Heavy Cavalry was believed to have been developed by the Ancient Persians although others argue for the Sarmatians. By the time of Darius (558–486 BC), Persian military tactics required horses and riders that were completely armoured, and selectively bred a heavier, more muscled horse to carry the additional weight. The cataphract was a type of heavily armoured cavalry with distinct tactics, armour, and weaponry used from the time of the Persians up until the Middle Ages.

In Ancient Greece , Phillip of Macedon is credited with developing tactics allowing massed cavalry charges. The most famous Greek heavy cavalry units were the companion cavalry of Alexander. The Chinese of the 4th century BC during the warring states period. (403–221 BC) began to use cavalry against rival states. To fight nomadic raiders from the north and west, the Chinese of the Han Dynasty (202 BC – 220 AD) developed effective mounted units. Cavalry was not used extensively by the Romans during the Roman Republic period, but by the time of the Roman Empire they made use of heavy cavalry. However, the backbone of the Roman army was the infantry.

Types of horses in Ancient Warfare

Light weight horse, also called as oriental horse. These were the ancestors of the modern Arabian, Barb , and Akhal-Teke were used for warfare that required speed, endurance and agility. Such horses ranged from about 12 hands (48 inches, 122 cm) to just under 15 hands (60 inches, 152 cm), weighing approximately 360 to 450 kilograms (800 to 1,000 lb). To move quickly, riders had to use lightweight tack and carry relatively light weapons such as bows, light spears, javelins, or, later, rifles. This was the original horse used for early chariot warfare, raiding, and cavalry.
Medium-weight horses developed as early as the Iron age with the needs of various civilizations to pull heavier loads, such as chariots capable of holding more than two people, and, as Light Cavalry evolved into heavy cavalry to carry heavily armoured riders. The Scynthians were among the earliest cultures to produce taller, heavier horses. These horses had the greatest range in size, from about 14.2 hands (58 inches, 147 cm) but stocky, to as much as 16 hands (64 inches, 163 cm), weighing approximately 450 to 540 kilograms (1,000 to 1,200 lb). They generally were quite agile in combat.
Large, heavy horses, weighing from 680 to 910 kilograms (1,500 to 2,000 lb), the ancestors of today’s draught horses., were used, particularly in Europe, from the Middle Ages onward. They pulled heavy loads like supply wagons and were disposed to remain calm in battle. They have been said to carry heavy weighted knights of the middle ages. Also they were kept in reserve of battle because of their structures they were tough to manoeuvre.

First use of Horses In Ancient Warfare.

The first use of horses in warfare occurred over 5,000 years ago. The earliest evidence of horses ridden in warfare dates from Eurasia between 4000 and 3000 BC. By 1600 BC, improved harness and chariot designs made chariot warfare common throughout the Ancient Near East and the earliest written training manual for war horses was a guide for training chariot horses written about 1350 BC. As formal cavalry tactics replaced the chariot, so did new training methods, and by 360 BC, the Greek cavalry officer Xenophon had written an extensive treatise on horsemanship.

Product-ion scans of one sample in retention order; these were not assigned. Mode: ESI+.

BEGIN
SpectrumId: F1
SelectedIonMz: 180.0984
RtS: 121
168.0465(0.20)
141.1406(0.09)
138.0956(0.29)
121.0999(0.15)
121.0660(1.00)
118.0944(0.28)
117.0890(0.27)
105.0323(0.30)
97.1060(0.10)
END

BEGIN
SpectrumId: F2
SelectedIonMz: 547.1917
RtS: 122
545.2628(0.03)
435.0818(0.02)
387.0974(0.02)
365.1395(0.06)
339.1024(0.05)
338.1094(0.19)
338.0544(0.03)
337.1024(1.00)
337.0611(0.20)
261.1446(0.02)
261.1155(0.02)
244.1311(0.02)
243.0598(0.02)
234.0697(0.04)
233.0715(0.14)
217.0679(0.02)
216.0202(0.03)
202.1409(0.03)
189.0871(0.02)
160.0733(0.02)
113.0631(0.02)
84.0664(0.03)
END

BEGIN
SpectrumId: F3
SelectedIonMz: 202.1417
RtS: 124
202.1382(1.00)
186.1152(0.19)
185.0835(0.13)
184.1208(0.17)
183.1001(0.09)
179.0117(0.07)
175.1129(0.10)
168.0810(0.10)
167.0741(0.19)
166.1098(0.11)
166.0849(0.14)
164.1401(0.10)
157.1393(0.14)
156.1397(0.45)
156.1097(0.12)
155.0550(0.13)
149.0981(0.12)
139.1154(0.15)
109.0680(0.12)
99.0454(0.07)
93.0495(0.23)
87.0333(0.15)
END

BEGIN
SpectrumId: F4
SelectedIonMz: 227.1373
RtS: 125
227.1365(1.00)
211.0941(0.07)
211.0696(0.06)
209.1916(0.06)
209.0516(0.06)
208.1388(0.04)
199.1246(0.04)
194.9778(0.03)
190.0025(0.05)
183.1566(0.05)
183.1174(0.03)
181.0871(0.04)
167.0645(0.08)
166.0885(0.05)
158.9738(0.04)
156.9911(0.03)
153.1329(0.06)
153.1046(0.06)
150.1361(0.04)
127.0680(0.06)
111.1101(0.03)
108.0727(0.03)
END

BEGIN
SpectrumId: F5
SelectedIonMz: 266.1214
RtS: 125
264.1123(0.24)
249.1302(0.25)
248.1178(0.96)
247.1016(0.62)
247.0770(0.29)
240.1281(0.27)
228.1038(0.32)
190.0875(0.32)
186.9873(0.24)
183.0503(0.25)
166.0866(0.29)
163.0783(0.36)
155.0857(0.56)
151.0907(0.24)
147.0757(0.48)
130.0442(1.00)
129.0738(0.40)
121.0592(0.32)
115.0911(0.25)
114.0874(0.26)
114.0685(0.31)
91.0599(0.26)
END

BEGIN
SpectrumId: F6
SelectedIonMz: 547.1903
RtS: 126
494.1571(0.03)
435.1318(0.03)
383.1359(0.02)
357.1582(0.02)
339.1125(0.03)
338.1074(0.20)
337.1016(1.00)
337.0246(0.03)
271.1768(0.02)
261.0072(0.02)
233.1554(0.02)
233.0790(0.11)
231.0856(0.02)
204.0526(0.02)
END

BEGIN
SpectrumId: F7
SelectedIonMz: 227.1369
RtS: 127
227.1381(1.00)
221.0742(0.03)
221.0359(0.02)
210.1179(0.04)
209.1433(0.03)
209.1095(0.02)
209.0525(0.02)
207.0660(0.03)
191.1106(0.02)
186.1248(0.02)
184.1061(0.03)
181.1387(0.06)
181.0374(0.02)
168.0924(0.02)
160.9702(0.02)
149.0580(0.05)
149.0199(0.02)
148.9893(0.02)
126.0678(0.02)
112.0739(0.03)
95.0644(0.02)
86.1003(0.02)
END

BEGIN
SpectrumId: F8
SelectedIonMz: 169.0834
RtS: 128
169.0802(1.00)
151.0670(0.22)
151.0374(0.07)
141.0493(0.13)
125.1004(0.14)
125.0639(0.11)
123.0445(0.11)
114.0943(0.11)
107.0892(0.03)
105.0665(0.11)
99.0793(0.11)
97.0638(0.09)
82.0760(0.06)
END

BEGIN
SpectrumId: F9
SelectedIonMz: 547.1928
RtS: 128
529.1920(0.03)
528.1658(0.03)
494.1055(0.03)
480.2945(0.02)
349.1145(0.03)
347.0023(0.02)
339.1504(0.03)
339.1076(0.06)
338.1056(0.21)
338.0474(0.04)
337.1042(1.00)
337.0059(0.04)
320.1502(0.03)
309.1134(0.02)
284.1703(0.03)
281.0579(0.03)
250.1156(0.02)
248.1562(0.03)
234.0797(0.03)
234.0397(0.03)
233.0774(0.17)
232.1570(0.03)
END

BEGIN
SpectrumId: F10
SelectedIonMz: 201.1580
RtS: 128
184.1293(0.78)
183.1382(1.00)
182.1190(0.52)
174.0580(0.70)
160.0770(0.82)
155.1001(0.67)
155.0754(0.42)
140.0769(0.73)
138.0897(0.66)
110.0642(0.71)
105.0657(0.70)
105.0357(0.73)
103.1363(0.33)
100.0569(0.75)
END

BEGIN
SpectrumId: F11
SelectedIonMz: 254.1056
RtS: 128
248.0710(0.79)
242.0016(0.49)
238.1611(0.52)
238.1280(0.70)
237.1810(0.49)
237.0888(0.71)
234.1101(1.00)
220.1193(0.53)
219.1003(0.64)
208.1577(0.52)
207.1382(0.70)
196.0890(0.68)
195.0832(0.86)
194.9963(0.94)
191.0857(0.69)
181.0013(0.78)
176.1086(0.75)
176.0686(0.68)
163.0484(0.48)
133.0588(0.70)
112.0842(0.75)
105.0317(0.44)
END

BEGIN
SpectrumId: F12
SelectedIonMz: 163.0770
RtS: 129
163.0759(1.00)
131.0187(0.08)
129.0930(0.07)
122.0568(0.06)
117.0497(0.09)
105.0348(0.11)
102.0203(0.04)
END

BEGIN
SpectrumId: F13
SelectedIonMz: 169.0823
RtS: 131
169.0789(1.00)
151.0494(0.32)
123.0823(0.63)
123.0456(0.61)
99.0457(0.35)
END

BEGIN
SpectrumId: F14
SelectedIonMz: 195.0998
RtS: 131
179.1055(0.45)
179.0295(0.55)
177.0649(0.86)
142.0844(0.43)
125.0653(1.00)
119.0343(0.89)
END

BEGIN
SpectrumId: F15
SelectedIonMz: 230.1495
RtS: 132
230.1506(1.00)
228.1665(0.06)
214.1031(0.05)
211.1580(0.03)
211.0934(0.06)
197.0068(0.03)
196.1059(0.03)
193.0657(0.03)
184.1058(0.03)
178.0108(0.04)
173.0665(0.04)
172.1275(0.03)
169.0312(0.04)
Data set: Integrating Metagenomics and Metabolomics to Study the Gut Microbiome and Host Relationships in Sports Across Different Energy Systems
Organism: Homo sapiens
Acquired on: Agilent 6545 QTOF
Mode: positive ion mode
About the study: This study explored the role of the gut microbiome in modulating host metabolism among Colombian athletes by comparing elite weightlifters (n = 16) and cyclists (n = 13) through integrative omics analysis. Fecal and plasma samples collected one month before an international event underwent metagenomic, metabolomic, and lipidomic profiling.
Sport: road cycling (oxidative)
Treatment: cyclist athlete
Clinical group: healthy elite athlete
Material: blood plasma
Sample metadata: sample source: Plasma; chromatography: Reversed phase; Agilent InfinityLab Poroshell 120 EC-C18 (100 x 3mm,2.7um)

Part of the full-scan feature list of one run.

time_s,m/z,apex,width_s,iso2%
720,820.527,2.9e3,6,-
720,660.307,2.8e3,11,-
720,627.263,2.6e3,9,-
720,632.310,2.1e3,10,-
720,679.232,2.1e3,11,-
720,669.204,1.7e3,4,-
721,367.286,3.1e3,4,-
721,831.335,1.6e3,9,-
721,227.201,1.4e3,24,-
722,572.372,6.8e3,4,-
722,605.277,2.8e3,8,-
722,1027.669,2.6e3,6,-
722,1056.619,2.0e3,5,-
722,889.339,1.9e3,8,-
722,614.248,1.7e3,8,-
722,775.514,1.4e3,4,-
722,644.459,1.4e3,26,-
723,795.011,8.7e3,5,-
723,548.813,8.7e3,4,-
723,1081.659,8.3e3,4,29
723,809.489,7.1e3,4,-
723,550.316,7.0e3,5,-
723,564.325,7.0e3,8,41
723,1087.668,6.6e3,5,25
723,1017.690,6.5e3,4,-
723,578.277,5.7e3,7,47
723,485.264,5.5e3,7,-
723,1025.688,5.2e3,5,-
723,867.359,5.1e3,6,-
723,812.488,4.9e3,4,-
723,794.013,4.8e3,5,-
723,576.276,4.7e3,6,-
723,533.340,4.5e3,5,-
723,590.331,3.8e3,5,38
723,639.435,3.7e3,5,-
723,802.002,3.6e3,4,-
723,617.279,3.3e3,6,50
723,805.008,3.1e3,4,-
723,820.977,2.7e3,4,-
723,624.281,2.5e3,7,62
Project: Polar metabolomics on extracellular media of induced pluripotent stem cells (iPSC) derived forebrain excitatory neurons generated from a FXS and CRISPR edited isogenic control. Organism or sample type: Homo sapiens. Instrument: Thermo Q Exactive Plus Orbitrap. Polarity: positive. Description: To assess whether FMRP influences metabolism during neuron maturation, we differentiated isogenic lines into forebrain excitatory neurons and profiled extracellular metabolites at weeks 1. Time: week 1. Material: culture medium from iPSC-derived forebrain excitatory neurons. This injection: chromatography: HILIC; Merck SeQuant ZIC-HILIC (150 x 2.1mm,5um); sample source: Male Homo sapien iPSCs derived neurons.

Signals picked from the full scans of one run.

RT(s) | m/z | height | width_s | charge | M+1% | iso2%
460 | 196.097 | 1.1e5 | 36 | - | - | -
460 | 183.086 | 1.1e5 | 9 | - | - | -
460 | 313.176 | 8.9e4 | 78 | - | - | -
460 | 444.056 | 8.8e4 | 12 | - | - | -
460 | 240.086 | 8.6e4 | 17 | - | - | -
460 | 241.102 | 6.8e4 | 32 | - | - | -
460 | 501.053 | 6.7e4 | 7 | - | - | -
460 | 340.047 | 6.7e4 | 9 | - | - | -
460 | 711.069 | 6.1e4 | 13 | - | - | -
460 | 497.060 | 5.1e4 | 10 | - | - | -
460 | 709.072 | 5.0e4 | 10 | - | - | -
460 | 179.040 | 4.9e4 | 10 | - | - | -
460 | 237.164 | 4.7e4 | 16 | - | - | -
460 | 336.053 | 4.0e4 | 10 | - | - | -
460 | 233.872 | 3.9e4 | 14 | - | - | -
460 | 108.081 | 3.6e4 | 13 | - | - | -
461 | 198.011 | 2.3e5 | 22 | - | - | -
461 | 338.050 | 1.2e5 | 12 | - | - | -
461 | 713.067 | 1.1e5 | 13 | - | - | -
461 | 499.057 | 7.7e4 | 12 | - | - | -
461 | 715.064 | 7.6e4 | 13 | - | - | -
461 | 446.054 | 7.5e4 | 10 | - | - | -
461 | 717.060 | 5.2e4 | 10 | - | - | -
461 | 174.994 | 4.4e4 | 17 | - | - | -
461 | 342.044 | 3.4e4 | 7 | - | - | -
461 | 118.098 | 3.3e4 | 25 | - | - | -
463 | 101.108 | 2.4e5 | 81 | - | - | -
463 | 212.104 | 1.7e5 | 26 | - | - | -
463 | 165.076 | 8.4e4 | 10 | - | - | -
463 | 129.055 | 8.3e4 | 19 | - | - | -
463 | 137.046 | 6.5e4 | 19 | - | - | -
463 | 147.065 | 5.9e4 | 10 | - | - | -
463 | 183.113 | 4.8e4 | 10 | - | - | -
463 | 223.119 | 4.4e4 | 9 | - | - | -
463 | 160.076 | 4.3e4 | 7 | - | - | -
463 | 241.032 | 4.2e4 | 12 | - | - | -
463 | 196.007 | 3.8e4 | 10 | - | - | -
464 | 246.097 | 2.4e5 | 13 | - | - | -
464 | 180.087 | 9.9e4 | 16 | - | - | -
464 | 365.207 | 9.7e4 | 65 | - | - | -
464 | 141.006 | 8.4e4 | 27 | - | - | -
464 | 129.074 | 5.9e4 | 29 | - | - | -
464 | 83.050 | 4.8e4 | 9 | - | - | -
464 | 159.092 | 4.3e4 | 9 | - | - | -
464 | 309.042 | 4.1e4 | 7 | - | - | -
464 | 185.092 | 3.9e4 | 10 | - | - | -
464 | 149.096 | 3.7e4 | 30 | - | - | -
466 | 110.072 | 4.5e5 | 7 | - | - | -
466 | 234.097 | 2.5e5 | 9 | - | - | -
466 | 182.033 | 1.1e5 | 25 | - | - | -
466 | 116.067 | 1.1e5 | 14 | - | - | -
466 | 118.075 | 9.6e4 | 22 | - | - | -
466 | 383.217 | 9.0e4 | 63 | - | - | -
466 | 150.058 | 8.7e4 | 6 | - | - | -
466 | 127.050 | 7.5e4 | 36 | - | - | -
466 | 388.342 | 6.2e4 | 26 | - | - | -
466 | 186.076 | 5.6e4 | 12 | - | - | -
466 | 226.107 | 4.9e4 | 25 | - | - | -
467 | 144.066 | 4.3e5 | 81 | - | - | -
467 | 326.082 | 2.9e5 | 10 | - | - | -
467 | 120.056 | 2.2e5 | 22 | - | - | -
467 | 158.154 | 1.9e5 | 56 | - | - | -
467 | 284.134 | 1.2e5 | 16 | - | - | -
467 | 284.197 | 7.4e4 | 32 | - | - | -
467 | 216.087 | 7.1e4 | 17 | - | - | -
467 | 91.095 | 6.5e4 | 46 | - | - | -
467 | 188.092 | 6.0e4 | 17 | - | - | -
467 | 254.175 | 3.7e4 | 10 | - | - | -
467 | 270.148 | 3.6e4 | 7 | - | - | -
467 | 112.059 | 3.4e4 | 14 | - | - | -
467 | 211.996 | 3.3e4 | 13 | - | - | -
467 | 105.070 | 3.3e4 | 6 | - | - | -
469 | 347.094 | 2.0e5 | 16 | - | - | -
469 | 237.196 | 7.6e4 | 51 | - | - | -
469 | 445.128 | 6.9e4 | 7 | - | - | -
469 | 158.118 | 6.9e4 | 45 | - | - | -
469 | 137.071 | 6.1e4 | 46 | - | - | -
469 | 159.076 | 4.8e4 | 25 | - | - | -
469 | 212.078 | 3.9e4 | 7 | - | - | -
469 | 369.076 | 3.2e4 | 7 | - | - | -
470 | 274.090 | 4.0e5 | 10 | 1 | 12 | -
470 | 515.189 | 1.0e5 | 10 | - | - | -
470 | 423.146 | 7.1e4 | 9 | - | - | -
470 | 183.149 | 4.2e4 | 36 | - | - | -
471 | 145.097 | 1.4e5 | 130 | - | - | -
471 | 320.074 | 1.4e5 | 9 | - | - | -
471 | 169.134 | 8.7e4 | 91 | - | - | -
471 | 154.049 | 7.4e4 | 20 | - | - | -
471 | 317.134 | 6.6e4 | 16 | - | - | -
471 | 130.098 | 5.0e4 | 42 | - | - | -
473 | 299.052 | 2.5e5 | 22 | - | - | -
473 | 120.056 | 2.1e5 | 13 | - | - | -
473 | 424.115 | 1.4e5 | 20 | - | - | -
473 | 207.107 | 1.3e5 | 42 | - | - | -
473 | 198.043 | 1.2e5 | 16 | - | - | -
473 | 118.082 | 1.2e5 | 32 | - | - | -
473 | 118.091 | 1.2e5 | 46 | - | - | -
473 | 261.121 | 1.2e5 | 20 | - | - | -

A chariot war.
A cavalry soldier, all decked up for an attack.
A depiction of a war horse of that time.

The First Accounted Battle.

The first detailed account of an actual clash of arms comes from the ancient Egyptians. The Battle of Megiddo, fought in present day Israel, took place in the spring of 1457 BCE when a series of Egyptian controlled fiefdoms in present day Syria and Israel rose up against their masters. The account of the battle, which was fought between the forces of Pharaoh Thutmose III and the rebellious ruler of Kadesh along with his Canaanite allies. The Egyptian army was between 10,000 and 20,000 strong, while Kadesh and company had between 10,000 and 15,000 combatants on the field.

A description of the Battle, displaying the two warring groups.

The First Recorded War In World History.

The first ever battle was fought Sometime between 4000 BCE and 3500 BCE, in the ancient city of Hamoukar. Hamoukar was located near North Eastern Syria. The city was invaded and colonized the by the expanding realm of the Uruks of southern Mesopotamia. Uruks had migrated north along the Tigris and Euphrates rivers out of what is now Iraq into Syria on a campaign of expansion and colonization. The citizens of Hamoukar took up arms against these invaders. The invaders in turn slaughtered ,enslaved or scattered the original inhabitants, demolished the city and built one of their own Β atop of the ruins.

The site of the ancient city of Hamoukar.

Create your website with WordPress.com
Get started